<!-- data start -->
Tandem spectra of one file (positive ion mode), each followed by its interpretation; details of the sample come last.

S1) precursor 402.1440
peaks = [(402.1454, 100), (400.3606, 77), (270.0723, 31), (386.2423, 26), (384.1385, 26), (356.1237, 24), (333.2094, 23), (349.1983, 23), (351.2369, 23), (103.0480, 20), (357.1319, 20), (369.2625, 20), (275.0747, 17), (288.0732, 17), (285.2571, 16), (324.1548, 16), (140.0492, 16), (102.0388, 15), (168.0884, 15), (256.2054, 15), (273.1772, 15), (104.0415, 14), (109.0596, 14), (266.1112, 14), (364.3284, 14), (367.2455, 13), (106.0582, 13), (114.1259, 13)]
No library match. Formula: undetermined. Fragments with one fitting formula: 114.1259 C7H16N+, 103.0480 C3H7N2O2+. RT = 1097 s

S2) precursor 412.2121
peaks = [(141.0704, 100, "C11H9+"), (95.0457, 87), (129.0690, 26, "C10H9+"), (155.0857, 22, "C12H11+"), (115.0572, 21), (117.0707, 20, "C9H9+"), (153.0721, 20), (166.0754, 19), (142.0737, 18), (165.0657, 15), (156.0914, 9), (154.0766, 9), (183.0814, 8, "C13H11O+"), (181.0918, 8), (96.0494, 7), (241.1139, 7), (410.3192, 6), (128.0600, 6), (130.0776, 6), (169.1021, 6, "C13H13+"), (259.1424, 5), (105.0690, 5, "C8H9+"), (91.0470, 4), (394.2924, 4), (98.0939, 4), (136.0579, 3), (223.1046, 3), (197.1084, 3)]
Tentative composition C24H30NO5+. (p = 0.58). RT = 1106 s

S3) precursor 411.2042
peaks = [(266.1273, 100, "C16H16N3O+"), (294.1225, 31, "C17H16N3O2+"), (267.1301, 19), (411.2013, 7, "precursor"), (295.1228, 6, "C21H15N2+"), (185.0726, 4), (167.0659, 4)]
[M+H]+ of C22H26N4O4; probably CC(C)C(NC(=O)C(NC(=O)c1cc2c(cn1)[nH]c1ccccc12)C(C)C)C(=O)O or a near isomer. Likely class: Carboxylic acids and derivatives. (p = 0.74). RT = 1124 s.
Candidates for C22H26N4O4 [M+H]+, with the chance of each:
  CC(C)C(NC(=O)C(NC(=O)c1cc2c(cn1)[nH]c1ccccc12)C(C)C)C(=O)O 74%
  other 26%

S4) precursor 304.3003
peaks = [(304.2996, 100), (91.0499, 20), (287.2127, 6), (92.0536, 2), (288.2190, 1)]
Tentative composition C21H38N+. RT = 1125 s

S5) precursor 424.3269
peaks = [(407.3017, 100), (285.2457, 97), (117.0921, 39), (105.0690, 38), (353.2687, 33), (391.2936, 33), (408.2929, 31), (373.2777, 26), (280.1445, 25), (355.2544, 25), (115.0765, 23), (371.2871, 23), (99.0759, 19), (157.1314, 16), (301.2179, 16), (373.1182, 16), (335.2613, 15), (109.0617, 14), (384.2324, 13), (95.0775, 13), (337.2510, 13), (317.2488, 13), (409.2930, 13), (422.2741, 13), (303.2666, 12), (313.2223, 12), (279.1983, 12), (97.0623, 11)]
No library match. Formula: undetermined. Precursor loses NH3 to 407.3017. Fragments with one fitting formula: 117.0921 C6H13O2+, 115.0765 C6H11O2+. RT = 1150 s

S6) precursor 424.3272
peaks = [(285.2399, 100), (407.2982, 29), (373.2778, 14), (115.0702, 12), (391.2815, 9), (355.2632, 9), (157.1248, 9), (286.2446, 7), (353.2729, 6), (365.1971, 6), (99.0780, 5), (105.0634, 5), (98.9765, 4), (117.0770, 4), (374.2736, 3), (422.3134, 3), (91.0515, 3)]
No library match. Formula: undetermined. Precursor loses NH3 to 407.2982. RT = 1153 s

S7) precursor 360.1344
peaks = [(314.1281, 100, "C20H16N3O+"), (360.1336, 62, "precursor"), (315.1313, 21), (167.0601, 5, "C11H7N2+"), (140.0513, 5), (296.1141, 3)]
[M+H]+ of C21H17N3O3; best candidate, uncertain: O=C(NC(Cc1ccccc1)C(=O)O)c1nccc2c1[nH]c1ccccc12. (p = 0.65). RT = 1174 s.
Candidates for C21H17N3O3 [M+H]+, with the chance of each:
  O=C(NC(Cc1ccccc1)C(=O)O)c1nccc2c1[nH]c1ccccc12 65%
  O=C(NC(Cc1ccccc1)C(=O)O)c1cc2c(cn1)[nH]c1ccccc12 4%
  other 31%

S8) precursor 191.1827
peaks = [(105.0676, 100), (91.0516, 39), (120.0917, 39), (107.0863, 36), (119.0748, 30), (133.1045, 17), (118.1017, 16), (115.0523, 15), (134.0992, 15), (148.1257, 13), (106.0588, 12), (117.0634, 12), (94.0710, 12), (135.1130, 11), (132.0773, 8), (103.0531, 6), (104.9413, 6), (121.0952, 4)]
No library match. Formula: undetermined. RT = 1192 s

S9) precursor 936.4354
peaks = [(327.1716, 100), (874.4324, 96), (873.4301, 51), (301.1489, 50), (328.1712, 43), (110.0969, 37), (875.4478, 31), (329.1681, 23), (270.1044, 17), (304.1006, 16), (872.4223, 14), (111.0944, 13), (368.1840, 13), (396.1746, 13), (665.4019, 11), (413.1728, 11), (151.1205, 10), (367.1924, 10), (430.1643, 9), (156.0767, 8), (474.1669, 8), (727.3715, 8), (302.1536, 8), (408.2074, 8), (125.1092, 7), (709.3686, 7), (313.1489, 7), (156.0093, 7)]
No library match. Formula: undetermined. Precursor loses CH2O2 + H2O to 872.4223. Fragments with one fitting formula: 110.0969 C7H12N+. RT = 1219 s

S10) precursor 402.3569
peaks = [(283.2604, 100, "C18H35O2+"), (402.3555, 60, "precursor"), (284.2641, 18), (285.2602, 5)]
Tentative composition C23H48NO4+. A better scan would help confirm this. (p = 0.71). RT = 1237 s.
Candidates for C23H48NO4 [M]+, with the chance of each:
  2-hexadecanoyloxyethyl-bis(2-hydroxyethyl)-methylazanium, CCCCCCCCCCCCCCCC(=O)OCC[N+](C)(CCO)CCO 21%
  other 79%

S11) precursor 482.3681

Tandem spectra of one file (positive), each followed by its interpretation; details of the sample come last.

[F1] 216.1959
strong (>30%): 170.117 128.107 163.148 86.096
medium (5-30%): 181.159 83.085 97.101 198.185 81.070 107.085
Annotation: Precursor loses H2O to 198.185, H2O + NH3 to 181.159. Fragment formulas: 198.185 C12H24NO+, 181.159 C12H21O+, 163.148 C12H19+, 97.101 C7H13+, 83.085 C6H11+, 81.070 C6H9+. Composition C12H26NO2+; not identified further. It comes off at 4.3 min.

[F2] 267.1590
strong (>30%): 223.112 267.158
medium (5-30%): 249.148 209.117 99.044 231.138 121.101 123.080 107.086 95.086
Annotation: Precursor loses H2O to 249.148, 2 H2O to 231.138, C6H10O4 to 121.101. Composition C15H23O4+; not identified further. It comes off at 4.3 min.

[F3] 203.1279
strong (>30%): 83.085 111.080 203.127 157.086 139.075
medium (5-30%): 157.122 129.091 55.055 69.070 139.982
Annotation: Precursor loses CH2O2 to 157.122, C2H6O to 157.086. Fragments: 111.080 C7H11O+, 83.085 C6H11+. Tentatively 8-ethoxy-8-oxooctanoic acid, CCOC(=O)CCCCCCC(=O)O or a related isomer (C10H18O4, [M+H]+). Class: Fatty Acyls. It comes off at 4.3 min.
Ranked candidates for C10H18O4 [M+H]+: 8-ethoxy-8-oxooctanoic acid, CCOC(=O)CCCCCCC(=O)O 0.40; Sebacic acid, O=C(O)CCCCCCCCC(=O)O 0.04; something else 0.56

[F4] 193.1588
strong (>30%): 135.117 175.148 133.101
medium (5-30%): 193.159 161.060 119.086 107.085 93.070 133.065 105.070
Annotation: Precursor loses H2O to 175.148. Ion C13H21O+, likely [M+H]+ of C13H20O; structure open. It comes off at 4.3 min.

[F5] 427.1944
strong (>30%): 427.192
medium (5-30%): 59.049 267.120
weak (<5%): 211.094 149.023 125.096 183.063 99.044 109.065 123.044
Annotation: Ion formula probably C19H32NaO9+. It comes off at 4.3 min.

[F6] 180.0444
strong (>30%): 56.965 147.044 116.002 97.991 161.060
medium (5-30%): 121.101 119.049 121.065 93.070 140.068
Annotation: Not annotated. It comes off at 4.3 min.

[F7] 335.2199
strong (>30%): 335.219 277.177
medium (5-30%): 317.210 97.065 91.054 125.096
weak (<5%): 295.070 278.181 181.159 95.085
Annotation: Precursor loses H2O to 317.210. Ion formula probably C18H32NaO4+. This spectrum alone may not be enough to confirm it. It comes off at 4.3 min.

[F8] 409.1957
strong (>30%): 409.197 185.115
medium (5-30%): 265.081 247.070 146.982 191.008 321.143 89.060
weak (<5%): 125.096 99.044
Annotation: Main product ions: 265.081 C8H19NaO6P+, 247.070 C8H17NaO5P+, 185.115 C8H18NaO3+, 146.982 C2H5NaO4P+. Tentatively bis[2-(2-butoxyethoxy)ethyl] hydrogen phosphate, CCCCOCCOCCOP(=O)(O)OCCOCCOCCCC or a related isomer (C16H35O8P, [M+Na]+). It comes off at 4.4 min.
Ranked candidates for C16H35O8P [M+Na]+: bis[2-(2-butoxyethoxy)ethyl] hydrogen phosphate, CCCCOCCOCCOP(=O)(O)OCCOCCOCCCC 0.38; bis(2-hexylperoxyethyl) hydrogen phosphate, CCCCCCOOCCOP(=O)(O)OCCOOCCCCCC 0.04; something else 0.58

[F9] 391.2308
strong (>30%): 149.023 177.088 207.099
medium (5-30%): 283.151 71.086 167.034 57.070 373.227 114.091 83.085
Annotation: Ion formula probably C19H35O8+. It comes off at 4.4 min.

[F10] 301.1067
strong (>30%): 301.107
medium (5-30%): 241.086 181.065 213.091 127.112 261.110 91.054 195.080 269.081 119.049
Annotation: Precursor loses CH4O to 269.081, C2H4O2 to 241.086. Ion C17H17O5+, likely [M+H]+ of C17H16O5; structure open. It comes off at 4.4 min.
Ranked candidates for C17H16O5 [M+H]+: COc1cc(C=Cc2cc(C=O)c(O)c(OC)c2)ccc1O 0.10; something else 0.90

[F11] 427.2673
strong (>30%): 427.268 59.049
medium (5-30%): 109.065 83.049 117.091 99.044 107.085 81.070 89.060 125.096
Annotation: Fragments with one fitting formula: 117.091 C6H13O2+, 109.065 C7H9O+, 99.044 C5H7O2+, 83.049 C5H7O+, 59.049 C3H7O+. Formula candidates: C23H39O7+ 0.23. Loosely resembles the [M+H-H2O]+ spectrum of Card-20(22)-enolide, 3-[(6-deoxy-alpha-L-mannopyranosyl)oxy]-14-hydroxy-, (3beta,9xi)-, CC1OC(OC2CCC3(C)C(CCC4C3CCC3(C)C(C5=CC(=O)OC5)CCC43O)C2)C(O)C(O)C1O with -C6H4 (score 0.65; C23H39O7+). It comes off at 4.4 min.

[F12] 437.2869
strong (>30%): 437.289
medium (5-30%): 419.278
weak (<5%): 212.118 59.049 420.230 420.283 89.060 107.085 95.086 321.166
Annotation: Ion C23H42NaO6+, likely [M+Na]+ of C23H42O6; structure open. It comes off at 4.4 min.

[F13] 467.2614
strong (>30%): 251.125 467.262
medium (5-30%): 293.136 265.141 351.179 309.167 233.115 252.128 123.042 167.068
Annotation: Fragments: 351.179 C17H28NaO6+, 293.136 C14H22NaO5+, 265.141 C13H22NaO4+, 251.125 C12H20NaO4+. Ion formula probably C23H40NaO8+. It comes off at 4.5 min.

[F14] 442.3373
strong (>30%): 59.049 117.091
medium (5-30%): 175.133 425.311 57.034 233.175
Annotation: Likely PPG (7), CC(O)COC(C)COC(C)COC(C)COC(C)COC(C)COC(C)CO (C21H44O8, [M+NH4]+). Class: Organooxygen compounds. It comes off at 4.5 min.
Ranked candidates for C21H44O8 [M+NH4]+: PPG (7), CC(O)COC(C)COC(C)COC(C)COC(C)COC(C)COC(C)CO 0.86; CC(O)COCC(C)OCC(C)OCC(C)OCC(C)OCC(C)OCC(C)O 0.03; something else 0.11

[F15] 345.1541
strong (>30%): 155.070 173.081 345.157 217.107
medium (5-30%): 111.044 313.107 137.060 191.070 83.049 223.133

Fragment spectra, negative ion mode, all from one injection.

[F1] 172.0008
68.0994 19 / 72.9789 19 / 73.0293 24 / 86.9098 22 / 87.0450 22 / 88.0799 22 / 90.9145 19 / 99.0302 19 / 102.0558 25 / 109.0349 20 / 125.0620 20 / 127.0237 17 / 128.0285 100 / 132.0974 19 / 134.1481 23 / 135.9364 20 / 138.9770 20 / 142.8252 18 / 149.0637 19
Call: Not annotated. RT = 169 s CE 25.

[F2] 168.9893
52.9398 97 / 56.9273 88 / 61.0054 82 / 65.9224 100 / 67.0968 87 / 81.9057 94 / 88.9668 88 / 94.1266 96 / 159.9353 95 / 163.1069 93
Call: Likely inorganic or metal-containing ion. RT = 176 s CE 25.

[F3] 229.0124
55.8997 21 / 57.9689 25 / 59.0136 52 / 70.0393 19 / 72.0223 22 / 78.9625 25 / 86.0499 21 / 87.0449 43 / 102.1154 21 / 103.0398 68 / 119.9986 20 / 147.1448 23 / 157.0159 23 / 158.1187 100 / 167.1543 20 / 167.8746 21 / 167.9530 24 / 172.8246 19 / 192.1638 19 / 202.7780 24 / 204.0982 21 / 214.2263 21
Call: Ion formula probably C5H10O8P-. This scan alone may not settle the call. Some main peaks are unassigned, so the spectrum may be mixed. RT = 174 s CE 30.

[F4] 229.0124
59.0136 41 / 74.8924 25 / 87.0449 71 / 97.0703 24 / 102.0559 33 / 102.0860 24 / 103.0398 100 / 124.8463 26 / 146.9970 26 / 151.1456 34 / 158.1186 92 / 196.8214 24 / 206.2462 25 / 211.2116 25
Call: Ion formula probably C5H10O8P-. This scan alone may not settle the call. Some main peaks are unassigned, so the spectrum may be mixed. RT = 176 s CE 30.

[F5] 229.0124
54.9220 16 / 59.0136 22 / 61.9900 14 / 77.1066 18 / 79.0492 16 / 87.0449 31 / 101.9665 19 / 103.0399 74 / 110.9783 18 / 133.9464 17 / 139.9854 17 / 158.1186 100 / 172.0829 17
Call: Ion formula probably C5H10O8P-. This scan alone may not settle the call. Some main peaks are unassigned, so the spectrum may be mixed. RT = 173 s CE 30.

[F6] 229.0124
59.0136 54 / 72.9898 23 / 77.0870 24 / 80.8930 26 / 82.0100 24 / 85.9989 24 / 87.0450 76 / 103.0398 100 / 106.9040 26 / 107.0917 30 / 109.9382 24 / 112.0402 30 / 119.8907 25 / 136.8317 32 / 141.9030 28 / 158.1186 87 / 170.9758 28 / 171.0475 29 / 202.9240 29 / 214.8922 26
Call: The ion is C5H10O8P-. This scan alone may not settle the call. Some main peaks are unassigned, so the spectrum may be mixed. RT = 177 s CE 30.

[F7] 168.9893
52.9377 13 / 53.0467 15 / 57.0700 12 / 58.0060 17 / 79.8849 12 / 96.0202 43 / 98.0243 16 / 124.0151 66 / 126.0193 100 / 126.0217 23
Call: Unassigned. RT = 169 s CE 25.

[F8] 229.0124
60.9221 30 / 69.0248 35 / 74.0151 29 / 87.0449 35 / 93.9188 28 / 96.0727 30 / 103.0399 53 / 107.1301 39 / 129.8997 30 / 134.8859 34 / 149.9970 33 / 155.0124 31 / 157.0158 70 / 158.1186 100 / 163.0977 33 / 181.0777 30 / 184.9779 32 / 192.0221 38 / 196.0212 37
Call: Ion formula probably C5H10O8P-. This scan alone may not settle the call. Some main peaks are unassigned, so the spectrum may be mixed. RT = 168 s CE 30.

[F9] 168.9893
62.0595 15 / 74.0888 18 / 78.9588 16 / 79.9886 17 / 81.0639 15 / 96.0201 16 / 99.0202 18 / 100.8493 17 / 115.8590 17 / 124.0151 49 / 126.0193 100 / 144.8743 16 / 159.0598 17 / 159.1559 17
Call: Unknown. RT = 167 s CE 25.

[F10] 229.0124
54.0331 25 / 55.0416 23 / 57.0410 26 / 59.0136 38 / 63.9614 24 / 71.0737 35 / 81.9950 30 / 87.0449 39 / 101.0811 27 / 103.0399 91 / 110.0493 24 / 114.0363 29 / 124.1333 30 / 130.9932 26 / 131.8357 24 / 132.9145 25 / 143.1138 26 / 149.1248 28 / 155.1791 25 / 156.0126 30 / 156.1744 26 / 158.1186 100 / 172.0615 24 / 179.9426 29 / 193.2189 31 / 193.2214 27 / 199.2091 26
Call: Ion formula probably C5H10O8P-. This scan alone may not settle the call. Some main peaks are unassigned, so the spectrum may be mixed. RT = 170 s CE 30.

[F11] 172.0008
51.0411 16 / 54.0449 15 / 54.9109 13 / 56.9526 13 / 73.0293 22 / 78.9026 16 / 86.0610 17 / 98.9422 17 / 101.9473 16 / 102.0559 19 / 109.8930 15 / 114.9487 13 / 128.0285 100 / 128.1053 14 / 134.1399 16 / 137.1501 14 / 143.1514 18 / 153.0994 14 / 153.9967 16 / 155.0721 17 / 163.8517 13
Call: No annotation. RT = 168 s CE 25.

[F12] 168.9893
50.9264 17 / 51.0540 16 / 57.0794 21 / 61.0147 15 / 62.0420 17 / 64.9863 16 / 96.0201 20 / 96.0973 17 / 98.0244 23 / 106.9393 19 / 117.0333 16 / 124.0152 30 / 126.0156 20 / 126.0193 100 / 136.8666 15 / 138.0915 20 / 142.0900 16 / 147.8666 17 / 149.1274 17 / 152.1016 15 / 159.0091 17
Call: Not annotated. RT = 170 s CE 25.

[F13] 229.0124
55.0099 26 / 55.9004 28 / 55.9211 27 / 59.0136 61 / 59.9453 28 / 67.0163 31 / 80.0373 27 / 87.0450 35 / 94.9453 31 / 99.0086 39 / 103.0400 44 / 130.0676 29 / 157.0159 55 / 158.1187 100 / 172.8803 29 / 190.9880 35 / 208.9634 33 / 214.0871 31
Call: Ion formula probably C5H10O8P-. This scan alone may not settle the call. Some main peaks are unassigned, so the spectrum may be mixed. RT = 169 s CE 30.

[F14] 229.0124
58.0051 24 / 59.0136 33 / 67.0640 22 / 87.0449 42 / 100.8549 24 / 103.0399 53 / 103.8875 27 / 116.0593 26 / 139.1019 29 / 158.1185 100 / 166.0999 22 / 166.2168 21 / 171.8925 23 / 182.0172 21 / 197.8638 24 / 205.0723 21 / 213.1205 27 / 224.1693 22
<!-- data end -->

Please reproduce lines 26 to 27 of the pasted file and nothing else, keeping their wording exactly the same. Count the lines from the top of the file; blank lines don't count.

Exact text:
Candidates for C21H17N3O3 [M+H]+, with the chance of each:
  O=C(NC(Cc1ccccc1)C(=O)O)c1nccc2c1[nH]c1ccccc12 65%